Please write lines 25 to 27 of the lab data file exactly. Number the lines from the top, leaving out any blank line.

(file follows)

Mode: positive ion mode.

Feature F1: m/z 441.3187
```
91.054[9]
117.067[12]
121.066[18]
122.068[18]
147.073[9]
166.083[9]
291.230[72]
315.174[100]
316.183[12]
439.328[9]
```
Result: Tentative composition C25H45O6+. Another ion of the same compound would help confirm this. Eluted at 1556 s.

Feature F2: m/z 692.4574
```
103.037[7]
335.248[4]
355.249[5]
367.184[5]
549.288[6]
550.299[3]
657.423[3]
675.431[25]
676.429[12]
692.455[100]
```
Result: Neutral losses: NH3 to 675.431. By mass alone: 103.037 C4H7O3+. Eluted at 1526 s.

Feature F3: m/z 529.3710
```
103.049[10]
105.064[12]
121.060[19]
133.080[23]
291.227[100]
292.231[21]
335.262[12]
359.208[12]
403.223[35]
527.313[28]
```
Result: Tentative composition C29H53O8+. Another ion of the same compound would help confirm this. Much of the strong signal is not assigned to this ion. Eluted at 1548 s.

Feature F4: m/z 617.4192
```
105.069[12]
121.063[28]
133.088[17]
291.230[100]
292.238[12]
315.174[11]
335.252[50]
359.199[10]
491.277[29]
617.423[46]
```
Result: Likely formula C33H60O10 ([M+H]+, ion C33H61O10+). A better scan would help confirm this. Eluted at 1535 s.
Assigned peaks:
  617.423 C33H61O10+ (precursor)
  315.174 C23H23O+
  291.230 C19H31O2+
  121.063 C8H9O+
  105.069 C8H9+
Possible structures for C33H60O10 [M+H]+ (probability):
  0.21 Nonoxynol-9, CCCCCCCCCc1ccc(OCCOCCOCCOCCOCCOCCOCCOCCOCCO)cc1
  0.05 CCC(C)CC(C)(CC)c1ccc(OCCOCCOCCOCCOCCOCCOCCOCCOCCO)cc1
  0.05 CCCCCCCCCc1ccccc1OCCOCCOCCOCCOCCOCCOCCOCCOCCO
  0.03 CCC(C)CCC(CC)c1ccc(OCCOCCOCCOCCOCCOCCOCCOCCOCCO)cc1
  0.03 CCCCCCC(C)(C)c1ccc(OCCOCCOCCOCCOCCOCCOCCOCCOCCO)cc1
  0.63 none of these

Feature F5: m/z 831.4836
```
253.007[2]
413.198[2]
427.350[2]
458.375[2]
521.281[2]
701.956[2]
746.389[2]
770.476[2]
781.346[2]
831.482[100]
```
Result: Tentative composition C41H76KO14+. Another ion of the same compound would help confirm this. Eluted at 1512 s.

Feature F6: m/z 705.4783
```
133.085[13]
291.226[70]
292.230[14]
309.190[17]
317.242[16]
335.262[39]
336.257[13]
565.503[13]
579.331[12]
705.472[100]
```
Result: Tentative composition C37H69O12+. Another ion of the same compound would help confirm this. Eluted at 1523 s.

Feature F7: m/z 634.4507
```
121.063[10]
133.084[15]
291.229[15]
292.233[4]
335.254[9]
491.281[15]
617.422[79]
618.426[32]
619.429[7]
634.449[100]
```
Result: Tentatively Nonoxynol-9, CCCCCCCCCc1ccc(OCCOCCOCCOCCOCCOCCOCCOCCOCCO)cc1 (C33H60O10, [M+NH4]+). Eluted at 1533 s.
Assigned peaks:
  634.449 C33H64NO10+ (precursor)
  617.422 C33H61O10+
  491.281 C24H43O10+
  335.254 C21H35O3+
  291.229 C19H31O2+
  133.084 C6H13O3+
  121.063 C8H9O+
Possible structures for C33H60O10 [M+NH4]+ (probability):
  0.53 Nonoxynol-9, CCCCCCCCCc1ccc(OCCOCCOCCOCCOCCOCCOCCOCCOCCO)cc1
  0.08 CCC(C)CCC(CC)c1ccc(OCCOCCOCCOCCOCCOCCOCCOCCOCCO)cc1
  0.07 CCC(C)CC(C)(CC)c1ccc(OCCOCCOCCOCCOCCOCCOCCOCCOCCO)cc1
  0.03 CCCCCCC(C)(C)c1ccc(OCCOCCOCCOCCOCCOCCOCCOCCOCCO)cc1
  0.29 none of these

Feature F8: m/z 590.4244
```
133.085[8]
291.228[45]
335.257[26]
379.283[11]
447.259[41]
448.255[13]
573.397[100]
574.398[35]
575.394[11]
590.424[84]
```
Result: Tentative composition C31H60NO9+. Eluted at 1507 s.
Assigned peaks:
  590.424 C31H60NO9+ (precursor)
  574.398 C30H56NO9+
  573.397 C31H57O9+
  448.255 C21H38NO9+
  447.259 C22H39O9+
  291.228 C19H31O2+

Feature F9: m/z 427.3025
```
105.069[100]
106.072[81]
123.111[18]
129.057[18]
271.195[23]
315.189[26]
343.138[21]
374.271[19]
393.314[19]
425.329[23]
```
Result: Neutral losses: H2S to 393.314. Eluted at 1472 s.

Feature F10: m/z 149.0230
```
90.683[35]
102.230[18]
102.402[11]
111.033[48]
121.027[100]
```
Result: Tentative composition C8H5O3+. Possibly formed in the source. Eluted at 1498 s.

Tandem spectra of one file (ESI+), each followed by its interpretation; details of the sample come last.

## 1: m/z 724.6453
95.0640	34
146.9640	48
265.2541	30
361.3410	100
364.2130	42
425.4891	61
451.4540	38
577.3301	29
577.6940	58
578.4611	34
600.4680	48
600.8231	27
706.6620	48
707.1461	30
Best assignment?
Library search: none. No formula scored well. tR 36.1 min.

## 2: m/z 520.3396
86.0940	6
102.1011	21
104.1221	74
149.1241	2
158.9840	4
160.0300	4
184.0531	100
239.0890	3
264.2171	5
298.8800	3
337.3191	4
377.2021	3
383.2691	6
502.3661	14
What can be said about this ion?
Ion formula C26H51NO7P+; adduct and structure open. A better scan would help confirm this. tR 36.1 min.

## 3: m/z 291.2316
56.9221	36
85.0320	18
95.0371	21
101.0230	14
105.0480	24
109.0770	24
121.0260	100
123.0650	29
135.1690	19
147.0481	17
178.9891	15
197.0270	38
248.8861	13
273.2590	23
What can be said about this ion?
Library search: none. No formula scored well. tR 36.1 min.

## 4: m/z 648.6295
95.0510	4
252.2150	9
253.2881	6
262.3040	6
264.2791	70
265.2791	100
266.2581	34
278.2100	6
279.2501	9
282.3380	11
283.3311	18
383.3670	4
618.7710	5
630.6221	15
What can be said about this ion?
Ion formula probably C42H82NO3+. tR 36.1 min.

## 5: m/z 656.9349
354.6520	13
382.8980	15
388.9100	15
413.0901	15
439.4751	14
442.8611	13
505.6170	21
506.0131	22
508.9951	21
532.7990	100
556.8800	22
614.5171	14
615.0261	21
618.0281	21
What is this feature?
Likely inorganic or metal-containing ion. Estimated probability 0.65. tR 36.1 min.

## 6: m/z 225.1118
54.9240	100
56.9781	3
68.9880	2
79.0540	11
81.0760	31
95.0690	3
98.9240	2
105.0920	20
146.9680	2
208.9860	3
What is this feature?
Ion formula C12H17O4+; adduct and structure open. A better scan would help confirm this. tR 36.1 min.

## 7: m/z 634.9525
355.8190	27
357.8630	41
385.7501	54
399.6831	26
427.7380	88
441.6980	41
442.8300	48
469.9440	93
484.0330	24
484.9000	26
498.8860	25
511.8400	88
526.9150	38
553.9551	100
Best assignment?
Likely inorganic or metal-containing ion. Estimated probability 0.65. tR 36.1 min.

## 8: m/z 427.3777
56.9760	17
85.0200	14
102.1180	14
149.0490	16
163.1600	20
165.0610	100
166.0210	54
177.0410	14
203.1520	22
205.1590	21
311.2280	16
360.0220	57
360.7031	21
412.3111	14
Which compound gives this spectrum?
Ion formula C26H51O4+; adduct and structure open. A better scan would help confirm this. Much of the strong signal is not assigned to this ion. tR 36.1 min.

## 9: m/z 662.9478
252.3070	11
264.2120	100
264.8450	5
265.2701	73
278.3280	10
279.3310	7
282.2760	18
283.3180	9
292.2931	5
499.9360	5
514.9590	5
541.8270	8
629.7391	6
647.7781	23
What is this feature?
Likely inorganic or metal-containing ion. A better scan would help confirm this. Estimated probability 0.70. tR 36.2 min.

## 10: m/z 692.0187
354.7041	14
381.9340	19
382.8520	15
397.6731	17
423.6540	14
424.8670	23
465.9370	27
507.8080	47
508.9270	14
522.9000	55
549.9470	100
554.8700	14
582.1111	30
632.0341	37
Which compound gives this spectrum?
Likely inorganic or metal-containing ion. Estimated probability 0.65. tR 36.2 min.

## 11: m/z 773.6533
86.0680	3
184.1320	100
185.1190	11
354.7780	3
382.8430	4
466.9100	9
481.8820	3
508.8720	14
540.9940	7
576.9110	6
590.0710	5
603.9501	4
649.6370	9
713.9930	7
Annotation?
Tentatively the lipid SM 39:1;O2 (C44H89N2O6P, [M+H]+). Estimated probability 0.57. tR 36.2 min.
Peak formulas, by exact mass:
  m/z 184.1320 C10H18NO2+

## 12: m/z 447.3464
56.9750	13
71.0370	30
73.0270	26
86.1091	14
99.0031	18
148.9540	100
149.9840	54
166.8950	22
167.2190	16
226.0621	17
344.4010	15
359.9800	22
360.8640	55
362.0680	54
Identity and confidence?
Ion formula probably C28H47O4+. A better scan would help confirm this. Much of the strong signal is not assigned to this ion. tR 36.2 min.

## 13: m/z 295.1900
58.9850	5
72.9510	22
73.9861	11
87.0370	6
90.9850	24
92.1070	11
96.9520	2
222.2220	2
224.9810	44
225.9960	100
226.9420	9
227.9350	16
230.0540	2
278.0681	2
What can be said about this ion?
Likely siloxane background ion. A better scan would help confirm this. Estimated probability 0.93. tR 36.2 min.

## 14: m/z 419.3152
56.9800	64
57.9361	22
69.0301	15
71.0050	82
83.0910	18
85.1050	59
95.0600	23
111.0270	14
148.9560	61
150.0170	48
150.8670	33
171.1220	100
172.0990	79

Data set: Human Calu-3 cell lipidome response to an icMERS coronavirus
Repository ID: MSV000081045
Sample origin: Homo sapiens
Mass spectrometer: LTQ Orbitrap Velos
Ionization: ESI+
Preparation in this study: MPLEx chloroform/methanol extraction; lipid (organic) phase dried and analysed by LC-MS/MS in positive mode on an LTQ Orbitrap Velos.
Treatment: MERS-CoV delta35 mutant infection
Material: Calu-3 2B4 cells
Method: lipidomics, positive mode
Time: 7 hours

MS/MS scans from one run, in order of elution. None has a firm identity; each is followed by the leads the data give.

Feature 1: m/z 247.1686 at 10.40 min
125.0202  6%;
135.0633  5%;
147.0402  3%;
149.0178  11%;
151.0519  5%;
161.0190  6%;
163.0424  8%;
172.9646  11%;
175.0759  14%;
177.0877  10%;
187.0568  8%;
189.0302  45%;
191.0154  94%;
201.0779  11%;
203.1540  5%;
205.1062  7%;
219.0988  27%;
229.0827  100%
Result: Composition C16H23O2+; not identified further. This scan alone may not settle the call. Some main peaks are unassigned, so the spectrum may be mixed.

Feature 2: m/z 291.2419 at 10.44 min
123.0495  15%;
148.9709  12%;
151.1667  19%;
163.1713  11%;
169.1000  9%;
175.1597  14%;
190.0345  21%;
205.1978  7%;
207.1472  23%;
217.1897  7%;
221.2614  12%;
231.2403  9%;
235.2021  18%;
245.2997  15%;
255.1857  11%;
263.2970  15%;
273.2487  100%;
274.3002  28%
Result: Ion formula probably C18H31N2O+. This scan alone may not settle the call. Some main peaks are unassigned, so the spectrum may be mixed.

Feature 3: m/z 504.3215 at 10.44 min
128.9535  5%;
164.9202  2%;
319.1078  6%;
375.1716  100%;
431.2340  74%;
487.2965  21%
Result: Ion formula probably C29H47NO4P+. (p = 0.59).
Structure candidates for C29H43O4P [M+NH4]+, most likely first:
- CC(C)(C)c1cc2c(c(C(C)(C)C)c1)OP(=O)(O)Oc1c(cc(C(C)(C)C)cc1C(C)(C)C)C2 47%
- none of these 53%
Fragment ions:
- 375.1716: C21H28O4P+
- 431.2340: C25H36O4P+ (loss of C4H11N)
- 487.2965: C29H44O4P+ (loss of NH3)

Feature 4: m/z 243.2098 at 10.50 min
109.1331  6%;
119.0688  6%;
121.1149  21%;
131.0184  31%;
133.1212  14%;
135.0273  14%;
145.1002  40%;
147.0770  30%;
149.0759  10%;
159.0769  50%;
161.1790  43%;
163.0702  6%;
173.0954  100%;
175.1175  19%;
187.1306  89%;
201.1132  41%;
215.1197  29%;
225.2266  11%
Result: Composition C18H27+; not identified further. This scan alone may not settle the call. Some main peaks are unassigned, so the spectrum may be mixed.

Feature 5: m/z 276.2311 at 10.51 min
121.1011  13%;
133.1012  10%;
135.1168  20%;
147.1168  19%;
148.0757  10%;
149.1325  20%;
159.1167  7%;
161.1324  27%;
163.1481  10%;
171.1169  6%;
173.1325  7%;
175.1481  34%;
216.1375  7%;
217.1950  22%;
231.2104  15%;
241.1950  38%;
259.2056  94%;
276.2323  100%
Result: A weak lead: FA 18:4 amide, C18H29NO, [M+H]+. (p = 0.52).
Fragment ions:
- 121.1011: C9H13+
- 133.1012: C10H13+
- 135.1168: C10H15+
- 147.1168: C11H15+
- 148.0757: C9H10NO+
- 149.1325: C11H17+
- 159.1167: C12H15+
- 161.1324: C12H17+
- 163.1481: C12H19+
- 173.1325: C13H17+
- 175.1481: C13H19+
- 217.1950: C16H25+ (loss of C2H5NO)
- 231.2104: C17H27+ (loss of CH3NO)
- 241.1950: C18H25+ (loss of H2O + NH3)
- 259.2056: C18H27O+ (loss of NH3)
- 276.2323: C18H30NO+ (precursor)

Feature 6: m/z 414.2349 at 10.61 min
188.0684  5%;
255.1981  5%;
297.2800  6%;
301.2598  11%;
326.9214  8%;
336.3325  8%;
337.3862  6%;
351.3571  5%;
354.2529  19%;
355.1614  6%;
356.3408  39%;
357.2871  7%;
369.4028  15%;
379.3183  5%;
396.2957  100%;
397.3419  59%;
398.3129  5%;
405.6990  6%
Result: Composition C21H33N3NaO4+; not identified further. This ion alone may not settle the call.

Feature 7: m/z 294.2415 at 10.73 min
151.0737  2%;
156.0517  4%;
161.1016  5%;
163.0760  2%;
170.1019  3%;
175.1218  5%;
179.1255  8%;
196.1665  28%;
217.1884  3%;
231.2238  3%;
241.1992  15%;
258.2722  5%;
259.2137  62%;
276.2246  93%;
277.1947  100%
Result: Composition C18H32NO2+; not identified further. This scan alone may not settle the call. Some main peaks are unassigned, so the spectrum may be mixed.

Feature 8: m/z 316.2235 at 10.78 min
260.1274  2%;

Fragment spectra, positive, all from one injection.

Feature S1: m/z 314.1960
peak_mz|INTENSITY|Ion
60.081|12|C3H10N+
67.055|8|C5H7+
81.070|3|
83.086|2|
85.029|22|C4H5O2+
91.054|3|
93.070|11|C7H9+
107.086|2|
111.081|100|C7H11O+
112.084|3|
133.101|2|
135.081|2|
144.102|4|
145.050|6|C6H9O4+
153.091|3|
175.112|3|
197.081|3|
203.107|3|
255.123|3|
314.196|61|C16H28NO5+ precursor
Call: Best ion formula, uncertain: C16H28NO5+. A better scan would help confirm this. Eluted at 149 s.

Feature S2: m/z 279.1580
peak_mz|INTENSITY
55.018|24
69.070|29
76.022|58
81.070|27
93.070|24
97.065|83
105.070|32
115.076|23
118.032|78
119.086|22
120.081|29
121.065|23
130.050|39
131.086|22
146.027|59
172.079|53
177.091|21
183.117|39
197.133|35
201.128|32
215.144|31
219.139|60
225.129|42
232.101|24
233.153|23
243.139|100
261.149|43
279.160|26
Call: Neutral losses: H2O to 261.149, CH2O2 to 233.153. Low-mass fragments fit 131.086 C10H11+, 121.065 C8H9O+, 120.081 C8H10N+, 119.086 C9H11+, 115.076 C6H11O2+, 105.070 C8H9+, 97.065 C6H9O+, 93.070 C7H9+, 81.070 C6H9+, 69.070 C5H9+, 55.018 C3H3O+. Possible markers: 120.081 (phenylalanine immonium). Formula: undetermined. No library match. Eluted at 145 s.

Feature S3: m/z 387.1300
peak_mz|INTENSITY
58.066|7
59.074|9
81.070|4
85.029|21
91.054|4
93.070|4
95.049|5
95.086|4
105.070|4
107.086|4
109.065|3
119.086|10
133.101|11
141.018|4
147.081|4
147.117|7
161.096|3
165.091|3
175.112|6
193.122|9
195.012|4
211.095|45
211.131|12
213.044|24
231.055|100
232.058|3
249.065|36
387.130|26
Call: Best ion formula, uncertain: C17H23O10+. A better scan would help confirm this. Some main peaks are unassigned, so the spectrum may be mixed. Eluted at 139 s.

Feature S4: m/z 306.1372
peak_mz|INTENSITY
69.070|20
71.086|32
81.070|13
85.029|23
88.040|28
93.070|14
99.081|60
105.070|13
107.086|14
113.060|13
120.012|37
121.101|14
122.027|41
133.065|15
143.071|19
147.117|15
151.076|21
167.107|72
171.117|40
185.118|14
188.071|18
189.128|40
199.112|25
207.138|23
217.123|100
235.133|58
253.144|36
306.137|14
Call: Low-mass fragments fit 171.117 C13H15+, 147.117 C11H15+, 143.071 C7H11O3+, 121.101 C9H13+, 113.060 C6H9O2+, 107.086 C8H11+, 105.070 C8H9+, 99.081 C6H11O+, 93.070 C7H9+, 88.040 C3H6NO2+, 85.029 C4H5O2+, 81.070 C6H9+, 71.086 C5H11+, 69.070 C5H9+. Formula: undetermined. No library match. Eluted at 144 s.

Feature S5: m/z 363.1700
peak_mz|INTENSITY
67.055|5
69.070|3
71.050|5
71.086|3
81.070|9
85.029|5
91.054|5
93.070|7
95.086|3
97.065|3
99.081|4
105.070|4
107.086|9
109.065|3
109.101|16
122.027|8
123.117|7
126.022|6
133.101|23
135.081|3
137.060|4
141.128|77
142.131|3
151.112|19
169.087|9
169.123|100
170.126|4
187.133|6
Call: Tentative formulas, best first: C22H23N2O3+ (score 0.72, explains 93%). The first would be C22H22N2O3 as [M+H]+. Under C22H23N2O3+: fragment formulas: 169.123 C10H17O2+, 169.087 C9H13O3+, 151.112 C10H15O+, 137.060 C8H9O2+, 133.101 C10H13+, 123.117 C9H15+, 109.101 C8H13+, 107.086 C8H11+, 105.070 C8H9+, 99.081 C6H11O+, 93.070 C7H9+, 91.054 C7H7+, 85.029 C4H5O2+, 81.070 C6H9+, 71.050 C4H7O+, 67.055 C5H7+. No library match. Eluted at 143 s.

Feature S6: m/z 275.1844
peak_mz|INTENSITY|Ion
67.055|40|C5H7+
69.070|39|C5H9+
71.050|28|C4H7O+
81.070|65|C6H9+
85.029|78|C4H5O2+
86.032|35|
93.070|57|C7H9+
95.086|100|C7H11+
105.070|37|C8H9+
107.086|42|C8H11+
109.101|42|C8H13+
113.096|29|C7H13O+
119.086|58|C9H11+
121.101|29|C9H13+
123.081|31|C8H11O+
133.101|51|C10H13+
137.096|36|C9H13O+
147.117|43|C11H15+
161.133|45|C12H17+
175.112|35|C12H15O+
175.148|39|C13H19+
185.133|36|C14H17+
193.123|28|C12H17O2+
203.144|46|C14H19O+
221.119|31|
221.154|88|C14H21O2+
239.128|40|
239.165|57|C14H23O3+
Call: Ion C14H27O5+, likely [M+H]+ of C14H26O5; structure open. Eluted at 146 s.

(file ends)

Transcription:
675.431[25]
676.429[12]
692.455[100]